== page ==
TRENTON — The American Civil Liberties Union's New Jersey chapter has sued 12 school districts over enrollment practices that it says discriminate against children of immigrants who are living in the country illegally.

The suit claims the districts require forms of state-issued identification that can only be obtained by someone who is a citizen or has a Social Security number.

“New Jersey’s state Constitution calls for free public education, and that applies to every single child – no exceptions,” ACLU-NJ staff attorney Elyla Huertas, who filed the lawsuits, said in a statement.

The ACLU has sued 13 other New Jersey districts in recent years over similar disputes. All those suits were settled after the districts agreed to change their policies.

The districts are:

  • Northern Valley Regional High School District (Bergen County)
  • Bellmawr School District (Camden County)
  • Sterling Regional High School District (Camden County)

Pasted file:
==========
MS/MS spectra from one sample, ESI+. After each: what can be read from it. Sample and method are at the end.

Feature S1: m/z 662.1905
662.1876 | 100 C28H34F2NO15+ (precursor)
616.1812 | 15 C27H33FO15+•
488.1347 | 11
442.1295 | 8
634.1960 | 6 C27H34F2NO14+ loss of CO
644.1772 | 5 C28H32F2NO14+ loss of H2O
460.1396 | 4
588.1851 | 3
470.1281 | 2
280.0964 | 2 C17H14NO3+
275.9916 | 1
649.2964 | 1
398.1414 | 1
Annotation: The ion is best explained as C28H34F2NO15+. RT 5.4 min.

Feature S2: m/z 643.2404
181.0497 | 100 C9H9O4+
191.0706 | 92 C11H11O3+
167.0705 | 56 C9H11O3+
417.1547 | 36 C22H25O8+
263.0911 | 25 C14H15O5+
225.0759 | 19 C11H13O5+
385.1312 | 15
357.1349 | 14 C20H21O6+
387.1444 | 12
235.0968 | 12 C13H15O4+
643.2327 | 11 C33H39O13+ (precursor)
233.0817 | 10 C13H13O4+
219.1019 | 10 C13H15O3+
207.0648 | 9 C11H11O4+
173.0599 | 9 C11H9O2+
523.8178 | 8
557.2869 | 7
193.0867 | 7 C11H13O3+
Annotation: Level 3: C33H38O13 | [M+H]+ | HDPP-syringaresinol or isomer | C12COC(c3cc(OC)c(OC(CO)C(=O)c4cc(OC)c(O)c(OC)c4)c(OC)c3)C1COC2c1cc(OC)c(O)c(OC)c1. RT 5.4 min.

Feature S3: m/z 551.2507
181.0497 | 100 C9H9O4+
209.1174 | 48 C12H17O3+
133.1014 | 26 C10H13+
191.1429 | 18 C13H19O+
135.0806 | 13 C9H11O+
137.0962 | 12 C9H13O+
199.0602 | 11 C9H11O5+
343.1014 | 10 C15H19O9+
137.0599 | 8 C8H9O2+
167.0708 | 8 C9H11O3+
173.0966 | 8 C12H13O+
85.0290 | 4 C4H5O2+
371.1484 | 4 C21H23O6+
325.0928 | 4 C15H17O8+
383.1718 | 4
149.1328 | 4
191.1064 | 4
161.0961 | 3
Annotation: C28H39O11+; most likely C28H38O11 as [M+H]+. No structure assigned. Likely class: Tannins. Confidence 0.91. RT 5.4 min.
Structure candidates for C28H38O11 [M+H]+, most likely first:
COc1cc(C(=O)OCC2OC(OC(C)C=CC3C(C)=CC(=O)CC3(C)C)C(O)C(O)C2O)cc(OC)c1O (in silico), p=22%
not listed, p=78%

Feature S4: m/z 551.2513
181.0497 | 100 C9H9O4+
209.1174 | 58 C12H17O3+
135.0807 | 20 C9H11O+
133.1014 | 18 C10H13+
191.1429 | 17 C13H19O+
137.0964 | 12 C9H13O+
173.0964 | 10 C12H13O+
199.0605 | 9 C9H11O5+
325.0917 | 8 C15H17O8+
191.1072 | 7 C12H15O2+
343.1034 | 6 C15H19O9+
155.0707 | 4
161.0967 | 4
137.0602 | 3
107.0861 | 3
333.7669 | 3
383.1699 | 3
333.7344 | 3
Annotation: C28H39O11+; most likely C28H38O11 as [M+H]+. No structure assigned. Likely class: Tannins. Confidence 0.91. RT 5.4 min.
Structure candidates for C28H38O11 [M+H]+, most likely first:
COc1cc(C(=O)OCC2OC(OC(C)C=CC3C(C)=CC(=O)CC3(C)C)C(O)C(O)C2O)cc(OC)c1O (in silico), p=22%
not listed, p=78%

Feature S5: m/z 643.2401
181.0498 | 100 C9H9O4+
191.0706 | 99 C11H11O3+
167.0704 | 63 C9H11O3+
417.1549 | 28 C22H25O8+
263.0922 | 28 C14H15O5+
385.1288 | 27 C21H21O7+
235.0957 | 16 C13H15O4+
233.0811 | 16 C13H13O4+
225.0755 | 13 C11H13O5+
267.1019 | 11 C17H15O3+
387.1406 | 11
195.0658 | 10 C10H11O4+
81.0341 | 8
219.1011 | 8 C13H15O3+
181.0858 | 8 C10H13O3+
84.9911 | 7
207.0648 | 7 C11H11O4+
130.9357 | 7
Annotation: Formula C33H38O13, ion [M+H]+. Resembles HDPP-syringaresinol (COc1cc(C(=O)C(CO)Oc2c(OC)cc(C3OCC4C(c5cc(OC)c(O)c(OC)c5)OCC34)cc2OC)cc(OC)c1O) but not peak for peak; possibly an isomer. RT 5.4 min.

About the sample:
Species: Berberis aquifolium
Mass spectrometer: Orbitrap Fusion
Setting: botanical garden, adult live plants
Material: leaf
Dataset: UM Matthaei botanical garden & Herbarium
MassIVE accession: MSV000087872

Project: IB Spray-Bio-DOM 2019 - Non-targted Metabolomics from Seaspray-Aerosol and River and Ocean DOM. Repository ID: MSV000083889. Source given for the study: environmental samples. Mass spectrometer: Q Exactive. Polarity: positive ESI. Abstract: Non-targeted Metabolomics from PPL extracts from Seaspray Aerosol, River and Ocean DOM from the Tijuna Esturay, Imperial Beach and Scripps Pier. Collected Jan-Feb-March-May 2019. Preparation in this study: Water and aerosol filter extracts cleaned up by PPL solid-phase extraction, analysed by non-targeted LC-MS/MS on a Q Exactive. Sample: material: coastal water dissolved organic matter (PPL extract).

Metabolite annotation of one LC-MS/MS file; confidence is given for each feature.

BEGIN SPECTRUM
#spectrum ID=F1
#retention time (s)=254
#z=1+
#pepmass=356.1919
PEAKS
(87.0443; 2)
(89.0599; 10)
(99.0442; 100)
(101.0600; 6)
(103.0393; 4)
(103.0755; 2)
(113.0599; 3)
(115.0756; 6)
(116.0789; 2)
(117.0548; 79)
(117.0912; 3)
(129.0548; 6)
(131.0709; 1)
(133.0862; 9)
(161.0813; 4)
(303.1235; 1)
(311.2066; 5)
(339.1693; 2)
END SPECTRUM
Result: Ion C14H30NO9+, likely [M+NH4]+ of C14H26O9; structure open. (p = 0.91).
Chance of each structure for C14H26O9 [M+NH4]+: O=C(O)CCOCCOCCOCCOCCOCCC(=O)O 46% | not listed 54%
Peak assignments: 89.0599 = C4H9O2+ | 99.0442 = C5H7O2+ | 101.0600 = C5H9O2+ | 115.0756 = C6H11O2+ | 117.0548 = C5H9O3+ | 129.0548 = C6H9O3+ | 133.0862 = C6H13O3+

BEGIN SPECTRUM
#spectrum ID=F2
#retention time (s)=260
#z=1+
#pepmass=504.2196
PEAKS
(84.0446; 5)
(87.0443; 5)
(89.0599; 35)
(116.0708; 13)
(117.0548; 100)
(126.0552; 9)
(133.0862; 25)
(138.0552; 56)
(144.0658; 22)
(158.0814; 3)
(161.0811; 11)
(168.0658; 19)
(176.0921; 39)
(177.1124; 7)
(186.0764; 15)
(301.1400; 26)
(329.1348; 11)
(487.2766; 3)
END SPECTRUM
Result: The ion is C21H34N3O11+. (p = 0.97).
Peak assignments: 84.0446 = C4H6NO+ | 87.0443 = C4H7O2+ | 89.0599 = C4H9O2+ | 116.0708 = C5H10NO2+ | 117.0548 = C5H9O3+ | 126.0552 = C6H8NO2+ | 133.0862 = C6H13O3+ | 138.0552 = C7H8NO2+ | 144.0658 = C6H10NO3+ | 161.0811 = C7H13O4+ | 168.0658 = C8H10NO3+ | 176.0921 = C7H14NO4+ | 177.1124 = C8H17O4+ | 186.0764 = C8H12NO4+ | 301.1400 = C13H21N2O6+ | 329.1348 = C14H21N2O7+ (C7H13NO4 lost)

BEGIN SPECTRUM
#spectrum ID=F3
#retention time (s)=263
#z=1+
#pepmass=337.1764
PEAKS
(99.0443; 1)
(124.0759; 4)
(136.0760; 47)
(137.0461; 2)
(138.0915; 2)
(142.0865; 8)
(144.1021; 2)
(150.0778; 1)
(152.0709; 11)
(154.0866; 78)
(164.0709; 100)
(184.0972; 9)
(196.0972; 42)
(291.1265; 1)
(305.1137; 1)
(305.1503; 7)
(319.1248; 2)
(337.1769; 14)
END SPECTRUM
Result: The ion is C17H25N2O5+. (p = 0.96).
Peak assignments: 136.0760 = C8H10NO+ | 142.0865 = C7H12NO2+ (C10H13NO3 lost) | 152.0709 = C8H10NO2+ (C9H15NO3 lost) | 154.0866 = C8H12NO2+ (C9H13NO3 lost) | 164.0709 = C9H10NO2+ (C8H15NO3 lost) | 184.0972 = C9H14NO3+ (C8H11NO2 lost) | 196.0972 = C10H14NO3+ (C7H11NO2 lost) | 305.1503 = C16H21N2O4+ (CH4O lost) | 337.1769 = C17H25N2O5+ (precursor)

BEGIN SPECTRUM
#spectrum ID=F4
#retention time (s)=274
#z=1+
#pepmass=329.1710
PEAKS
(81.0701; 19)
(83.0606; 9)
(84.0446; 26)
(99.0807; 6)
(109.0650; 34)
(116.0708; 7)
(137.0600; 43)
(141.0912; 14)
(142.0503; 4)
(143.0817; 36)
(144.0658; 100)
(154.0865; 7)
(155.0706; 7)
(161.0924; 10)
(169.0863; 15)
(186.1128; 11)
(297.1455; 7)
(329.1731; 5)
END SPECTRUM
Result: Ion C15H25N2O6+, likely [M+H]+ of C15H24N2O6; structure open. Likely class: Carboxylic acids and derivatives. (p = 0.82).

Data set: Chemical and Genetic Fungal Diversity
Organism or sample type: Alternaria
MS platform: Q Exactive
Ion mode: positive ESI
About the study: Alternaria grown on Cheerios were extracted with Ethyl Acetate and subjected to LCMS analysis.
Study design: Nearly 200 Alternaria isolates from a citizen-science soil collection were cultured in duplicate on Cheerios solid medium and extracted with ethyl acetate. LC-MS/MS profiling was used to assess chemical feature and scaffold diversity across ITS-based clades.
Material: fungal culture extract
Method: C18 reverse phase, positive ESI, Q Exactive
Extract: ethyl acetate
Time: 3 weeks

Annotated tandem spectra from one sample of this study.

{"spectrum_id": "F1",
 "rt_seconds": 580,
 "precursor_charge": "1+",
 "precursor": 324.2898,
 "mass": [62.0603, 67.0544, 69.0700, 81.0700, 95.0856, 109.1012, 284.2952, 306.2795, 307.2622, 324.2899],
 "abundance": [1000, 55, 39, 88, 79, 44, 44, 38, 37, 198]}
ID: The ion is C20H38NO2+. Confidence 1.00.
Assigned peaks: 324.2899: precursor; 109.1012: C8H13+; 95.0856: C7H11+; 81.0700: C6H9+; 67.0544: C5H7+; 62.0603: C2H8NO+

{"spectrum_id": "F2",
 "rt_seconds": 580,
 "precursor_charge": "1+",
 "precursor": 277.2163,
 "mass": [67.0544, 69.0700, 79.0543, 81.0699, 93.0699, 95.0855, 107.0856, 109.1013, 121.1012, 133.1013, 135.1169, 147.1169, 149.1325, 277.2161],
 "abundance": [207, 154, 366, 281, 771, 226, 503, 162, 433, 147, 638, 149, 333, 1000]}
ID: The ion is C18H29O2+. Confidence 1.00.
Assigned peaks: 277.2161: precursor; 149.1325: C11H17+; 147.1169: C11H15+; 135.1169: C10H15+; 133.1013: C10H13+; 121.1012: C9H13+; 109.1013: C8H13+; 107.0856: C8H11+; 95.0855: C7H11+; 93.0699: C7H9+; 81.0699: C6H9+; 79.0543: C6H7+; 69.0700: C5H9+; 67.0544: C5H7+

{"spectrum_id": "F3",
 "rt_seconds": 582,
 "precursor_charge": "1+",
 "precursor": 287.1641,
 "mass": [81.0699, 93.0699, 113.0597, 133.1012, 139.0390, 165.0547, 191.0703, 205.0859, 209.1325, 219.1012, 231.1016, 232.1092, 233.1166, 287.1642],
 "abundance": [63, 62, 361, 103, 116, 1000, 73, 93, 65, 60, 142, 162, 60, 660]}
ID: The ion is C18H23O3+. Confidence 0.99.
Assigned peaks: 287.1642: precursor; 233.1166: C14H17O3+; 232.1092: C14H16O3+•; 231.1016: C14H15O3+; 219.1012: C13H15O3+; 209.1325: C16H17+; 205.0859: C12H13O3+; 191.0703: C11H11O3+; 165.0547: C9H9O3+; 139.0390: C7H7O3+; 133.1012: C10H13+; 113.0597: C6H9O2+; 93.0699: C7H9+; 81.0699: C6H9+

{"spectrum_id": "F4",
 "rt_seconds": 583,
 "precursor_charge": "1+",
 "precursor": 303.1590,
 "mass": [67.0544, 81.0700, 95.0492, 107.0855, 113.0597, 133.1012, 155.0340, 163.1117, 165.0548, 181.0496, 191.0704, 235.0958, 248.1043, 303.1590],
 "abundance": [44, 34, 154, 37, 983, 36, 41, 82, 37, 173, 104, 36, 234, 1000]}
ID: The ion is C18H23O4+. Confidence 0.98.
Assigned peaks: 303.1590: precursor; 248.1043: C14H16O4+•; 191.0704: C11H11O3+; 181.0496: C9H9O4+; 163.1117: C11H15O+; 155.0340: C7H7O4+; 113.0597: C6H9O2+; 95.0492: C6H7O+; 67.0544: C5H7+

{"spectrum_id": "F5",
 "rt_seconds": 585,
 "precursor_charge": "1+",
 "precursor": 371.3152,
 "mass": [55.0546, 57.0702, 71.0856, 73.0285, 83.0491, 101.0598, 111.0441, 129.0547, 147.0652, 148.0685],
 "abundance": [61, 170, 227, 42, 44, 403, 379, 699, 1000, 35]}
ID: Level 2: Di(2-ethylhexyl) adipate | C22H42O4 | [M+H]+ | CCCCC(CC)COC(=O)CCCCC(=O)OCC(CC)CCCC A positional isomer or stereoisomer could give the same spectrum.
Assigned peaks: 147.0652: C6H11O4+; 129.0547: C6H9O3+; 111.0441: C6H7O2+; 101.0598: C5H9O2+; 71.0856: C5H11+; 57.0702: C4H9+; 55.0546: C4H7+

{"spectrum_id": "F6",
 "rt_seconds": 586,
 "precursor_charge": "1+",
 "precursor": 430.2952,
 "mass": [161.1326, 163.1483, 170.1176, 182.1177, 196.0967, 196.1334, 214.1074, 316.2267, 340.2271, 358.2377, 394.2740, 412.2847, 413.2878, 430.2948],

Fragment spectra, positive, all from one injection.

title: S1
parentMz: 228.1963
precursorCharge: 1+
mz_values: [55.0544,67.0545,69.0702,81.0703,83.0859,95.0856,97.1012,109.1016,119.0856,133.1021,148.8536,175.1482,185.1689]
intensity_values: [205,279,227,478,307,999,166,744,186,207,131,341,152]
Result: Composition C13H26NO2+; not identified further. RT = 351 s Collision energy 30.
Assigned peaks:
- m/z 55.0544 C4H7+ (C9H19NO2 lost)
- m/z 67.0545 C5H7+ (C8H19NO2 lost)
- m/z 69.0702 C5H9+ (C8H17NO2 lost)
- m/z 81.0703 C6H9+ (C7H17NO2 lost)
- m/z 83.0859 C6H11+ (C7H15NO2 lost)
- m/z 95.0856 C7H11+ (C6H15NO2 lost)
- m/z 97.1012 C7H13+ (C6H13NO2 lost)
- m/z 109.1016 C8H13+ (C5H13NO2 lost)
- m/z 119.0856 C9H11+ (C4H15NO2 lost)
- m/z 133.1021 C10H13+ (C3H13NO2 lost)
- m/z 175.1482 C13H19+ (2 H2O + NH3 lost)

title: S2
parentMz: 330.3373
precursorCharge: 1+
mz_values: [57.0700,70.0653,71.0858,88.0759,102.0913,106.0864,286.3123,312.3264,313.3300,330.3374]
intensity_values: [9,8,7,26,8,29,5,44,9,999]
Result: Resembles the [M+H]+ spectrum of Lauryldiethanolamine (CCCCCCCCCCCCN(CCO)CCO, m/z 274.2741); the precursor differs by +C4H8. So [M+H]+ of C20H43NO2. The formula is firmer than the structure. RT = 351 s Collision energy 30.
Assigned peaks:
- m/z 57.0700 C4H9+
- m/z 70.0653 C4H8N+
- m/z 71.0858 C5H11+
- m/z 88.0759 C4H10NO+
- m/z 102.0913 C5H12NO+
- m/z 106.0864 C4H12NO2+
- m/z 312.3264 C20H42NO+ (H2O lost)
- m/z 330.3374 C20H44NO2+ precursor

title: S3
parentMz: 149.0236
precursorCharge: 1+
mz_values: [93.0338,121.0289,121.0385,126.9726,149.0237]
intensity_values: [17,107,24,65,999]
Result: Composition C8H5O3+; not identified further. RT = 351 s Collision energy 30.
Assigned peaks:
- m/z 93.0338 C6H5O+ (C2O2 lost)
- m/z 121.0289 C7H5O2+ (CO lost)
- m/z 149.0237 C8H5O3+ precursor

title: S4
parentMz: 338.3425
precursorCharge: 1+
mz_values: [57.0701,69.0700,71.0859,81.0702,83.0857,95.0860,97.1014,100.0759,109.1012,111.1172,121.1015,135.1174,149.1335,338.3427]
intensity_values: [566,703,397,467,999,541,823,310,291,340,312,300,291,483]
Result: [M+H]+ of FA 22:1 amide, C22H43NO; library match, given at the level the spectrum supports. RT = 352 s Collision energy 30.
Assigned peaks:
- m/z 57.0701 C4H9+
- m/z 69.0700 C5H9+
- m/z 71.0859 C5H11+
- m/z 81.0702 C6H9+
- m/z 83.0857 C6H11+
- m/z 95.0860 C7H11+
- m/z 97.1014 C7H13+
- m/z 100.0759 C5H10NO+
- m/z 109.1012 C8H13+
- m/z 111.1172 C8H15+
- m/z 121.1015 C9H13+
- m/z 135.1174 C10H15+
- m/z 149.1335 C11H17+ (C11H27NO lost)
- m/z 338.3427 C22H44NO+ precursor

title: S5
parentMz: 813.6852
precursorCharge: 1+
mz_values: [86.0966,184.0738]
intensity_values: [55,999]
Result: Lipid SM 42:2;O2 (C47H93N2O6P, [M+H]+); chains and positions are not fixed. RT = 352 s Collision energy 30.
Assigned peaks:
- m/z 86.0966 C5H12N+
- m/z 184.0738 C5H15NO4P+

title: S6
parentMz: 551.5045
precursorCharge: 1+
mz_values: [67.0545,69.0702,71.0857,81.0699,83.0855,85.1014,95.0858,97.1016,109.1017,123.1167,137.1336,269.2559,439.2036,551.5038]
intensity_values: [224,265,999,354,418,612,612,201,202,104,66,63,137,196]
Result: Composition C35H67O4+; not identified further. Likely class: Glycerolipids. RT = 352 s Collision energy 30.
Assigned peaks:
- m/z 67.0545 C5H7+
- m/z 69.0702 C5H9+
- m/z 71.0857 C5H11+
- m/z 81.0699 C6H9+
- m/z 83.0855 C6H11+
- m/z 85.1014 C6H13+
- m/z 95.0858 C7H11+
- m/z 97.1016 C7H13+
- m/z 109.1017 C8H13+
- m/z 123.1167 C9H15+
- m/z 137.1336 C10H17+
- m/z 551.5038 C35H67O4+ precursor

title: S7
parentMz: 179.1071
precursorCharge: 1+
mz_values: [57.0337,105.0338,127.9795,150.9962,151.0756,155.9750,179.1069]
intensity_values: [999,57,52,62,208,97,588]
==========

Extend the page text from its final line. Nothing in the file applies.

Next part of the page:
• Winslow Township School District (Camden County)
  • East Orange Community Charter School (Essex County)
  • West New York School District (Hudson County)
  • Sea Girt School District (Monmouth County)
  • Harding Township School District (Morris County)
  • Watchung Hills Regional High School District (Somerset County)
  • Montague School District (Sussex County)
  • Cranford School District (Union County)
  • Allamuchy School District (Warren County)

The ACLU-NJ said several others districts impose "improper requirements" that hinder enrollment by immigrant parents but were not included in the suit.

“Public schools exist to educate all of a community’s children. The stakes are too high to allow these unlawful and discriminatory policies to continue, especially here, especially now," ACLU-NJ Executive Director Amol Sinha said in a statement.

Material from the Associated Press was used in this report